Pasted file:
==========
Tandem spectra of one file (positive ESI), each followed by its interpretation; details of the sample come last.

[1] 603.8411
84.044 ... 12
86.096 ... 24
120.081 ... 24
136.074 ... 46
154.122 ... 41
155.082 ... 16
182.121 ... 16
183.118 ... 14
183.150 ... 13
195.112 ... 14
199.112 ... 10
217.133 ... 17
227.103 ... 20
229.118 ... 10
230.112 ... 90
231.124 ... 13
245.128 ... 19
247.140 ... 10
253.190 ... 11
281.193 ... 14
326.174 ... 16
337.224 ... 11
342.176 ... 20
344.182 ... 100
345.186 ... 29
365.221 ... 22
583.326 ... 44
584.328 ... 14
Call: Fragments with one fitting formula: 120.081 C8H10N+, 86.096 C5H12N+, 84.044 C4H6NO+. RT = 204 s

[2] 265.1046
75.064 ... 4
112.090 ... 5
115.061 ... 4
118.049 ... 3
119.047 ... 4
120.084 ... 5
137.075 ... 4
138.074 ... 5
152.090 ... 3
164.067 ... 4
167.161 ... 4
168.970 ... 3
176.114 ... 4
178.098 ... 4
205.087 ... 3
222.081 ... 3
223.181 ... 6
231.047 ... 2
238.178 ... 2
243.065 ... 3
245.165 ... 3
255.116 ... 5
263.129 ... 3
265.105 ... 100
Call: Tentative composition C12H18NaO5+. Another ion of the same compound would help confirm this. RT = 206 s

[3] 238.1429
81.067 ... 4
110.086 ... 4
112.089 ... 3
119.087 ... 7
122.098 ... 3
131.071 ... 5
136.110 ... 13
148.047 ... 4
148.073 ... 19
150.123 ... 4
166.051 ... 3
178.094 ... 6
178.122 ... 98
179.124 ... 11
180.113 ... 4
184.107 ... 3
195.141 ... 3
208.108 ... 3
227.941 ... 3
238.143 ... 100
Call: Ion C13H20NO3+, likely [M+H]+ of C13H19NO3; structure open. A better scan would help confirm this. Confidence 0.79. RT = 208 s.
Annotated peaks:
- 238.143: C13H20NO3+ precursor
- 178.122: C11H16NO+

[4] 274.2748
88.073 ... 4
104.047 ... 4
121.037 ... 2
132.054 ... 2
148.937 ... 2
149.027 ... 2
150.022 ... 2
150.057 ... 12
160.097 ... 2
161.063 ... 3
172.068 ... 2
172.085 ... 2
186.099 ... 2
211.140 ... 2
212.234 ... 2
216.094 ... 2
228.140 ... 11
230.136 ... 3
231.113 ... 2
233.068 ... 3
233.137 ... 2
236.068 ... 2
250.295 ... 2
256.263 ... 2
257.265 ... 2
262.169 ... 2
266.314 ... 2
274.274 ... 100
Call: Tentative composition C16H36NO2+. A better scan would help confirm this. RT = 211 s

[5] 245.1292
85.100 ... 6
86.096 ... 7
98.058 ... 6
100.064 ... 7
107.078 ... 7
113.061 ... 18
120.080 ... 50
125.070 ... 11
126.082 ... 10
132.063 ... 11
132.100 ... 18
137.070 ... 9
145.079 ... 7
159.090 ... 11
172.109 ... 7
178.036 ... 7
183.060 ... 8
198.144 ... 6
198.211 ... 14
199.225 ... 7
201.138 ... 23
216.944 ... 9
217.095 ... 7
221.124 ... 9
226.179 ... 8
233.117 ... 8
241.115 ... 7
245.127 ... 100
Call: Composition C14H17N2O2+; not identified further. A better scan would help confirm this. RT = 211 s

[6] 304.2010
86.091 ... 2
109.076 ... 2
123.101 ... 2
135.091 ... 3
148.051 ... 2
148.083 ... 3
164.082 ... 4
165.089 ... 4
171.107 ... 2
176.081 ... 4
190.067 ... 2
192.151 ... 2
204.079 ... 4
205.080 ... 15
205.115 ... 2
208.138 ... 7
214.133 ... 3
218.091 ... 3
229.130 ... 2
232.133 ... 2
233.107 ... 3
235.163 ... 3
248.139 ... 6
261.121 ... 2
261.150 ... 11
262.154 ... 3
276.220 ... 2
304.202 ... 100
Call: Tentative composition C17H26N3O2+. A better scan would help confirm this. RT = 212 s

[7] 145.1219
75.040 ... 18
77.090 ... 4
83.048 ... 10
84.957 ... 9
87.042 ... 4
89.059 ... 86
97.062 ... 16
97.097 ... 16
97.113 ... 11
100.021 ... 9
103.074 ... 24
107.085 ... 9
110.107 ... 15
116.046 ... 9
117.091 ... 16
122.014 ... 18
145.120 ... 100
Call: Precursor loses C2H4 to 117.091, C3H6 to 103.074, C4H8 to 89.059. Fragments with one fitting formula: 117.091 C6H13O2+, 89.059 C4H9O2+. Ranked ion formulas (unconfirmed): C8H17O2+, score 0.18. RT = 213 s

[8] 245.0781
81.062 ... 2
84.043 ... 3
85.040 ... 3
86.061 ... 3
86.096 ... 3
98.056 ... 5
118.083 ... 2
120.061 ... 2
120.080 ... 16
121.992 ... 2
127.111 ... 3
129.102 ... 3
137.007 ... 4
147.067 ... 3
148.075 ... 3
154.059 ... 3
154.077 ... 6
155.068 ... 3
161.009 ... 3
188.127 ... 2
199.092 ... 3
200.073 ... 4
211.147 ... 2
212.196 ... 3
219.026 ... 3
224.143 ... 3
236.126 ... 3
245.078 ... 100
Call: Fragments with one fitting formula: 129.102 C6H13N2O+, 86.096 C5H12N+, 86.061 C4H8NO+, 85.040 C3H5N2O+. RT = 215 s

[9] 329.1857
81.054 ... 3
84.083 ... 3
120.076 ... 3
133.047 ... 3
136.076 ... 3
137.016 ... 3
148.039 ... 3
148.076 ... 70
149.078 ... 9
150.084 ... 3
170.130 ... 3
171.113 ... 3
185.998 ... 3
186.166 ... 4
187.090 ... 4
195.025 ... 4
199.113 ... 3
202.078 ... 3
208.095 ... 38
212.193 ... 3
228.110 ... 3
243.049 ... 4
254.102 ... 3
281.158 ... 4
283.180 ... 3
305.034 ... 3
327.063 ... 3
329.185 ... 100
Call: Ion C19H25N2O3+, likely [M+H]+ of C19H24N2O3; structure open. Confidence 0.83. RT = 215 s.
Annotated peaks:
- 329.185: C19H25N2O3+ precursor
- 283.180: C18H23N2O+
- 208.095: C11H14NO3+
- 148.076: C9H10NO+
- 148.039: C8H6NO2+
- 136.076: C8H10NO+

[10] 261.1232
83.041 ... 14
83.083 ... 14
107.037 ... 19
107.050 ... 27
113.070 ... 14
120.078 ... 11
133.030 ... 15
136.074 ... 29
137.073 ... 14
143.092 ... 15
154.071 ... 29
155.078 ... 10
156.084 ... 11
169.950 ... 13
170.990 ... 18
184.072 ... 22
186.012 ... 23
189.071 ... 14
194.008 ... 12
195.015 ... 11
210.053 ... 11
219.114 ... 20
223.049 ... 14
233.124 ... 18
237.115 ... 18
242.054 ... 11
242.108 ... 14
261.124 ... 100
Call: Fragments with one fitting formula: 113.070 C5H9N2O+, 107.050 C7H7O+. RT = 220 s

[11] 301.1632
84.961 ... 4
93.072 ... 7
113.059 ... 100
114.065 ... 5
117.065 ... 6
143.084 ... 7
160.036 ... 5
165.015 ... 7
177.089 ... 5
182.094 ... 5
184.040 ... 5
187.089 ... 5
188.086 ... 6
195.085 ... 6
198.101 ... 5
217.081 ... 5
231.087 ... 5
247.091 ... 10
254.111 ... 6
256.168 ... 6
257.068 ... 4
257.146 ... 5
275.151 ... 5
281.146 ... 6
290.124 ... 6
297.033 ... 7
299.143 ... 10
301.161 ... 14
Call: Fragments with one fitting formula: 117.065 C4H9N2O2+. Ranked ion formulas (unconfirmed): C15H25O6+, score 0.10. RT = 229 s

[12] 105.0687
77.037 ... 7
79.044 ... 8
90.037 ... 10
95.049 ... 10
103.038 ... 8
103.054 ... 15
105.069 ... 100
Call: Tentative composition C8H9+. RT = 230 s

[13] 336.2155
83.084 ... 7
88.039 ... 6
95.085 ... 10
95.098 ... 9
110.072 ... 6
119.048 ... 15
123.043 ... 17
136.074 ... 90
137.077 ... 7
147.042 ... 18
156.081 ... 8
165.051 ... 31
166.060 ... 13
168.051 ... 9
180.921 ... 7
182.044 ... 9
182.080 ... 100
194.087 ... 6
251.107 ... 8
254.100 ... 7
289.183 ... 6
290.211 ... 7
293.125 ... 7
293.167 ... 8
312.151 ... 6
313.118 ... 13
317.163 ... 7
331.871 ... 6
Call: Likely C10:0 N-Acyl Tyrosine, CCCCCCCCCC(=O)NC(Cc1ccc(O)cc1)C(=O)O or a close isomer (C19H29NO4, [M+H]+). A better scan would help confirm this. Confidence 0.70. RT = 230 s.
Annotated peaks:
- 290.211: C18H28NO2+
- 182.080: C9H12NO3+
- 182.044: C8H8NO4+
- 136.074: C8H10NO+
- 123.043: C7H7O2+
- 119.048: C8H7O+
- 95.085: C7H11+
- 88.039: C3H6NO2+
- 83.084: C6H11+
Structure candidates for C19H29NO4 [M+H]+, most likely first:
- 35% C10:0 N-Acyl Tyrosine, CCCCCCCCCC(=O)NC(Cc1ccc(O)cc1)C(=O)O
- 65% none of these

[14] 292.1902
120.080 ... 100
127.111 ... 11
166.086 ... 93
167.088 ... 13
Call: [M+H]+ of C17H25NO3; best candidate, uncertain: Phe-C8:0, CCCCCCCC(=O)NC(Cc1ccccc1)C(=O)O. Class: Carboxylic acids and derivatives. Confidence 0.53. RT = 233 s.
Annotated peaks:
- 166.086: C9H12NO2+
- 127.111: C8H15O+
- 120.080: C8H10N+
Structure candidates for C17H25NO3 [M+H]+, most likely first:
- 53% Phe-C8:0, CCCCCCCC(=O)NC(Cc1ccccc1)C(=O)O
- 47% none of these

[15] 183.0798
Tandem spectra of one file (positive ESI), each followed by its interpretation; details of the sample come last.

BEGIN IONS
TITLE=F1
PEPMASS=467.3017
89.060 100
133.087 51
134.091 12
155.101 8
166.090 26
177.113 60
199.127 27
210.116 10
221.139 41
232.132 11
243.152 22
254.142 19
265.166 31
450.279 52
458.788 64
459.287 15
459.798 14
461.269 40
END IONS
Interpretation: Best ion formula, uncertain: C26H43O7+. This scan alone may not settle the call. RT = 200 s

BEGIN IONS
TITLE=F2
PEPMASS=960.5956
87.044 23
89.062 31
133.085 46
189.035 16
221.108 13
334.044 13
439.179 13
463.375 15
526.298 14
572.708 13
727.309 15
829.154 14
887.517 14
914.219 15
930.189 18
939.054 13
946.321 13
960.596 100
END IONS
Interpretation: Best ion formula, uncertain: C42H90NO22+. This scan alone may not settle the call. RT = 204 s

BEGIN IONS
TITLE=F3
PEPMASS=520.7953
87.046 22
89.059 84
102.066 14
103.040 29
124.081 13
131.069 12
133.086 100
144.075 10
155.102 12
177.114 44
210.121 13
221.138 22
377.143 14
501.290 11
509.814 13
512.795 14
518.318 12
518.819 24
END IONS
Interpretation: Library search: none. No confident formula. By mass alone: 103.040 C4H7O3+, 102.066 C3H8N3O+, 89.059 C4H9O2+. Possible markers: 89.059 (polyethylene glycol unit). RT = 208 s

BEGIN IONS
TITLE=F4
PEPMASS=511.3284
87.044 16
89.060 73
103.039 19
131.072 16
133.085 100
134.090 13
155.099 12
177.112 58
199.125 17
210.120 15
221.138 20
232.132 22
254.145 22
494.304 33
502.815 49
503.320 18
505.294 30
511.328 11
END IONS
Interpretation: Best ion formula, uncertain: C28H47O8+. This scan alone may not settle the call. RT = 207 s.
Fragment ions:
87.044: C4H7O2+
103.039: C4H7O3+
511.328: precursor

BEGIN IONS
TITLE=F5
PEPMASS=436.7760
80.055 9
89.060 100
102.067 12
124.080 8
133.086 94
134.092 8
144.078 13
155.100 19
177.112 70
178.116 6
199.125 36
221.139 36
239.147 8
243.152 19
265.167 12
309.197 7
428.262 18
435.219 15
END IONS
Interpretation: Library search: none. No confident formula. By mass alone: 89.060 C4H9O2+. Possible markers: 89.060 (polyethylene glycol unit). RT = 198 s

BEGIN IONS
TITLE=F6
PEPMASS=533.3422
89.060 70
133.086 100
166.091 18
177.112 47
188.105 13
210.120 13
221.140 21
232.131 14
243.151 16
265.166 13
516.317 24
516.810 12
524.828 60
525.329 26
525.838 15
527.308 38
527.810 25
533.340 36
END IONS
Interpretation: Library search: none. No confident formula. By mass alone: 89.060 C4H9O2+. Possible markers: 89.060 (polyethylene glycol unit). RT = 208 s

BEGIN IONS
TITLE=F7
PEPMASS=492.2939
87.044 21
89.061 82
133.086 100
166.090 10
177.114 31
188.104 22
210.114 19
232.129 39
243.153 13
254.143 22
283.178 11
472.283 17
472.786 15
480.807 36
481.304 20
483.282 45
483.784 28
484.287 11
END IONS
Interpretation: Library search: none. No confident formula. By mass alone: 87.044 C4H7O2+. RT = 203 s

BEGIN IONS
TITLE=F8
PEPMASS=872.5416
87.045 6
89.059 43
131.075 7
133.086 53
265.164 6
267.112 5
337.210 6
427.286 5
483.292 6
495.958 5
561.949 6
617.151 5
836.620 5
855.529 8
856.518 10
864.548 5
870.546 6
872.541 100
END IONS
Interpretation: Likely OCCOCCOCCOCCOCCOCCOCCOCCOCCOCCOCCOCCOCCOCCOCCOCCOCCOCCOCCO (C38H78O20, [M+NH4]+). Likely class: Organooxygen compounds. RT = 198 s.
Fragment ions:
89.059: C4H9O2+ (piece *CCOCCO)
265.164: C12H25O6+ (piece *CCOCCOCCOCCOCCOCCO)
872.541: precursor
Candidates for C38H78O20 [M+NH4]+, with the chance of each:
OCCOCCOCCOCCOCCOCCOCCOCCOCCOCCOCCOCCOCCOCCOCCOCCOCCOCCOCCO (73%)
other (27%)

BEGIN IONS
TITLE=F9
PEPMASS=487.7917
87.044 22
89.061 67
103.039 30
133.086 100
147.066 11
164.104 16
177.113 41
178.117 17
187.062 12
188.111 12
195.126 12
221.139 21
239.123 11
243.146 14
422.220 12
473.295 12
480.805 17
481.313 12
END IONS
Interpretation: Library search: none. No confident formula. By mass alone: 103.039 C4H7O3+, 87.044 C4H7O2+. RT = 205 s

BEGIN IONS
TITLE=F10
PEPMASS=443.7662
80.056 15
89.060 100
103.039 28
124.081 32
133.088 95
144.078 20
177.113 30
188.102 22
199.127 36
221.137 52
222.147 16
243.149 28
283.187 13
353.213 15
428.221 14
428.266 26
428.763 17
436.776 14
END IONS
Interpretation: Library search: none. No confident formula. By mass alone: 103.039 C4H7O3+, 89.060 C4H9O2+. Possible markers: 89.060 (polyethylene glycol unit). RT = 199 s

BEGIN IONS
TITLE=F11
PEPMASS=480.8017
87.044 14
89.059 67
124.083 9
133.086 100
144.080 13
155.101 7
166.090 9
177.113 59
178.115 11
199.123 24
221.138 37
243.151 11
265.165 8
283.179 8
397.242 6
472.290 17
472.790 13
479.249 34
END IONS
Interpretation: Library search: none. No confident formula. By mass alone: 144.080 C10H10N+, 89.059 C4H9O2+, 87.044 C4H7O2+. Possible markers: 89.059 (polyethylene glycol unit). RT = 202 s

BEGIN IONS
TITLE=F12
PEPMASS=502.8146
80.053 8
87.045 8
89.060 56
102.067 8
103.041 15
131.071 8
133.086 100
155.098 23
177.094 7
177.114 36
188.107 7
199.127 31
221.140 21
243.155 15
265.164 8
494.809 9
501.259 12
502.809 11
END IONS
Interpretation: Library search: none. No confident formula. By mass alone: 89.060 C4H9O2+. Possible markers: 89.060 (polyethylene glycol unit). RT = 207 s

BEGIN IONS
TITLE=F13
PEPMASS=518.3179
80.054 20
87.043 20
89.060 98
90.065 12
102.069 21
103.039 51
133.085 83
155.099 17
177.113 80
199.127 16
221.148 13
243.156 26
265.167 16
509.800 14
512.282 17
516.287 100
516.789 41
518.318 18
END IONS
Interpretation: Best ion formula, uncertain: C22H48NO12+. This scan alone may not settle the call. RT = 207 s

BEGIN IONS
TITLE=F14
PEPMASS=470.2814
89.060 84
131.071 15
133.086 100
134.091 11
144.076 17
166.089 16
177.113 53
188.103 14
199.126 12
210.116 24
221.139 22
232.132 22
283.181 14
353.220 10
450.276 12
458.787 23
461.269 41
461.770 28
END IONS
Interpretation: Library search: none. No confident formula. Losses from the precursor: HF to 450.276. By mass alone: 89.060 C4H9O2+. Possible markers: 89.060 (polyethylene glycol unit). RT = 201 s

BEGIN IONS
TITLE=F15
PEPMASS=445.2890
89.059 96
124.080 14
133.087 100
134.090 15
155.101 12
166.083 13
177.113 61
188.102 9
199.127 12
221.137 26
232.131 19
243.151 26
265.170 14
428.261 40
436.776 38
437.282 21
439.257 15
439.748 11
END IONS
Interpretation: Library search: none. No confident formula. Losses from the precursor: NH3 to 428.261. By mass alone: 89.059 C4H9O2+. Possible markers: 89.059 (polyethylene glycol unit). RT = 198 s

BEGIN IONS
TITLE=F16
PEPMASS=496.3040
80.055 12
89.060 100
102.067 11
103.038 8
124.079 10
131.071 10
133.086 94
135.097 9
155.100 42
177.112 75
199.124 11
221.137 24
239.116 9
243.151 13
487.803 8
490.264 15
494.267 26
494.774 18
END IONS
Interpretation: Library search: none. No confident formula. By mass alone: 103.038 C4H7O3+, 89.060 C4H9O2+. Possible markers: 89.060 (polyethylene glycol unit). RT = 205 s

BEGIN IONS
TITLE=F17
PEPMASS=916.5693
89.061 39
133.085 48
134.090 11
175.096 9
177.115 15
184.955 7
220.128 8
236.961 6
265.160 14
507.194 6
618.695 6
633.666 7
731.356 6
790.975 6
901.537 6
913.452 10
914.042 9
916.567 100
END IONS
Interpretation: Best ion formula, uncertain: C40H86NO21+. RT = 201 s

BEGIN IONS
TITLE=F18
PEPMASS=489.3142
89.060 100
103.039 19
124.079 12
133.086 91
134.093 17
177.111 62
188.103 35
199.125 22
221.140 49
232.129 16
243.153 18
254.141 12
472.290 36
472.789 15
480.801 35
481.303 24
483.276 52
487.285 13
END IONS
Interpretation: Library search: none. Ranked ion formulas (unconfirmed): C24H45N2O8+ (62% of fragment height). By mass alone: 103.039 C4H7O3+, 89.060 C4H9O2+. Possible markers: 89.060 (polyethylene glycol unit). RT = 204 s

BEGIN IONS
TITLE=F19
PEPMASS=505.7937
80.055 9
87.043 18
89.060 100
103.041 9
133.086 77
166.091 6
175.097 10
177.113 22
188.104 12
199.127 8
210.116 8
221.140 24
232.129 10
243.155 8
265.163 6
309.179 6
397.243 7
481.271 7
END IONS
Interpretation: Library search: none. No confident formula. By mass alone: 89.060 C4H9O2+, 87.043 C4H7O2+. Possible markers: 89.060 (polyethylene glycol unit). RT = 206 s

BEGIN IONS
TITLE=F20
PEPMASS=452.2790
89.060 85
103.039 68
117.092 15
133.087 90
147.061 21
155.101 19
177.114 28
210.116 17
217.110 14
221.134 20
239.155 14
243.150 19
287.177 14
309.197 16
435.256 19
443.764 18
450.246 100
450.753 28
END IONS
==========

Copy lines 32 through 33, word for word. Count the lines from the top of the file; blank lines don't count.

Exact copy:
[2] 265.1046
75.064 ... 4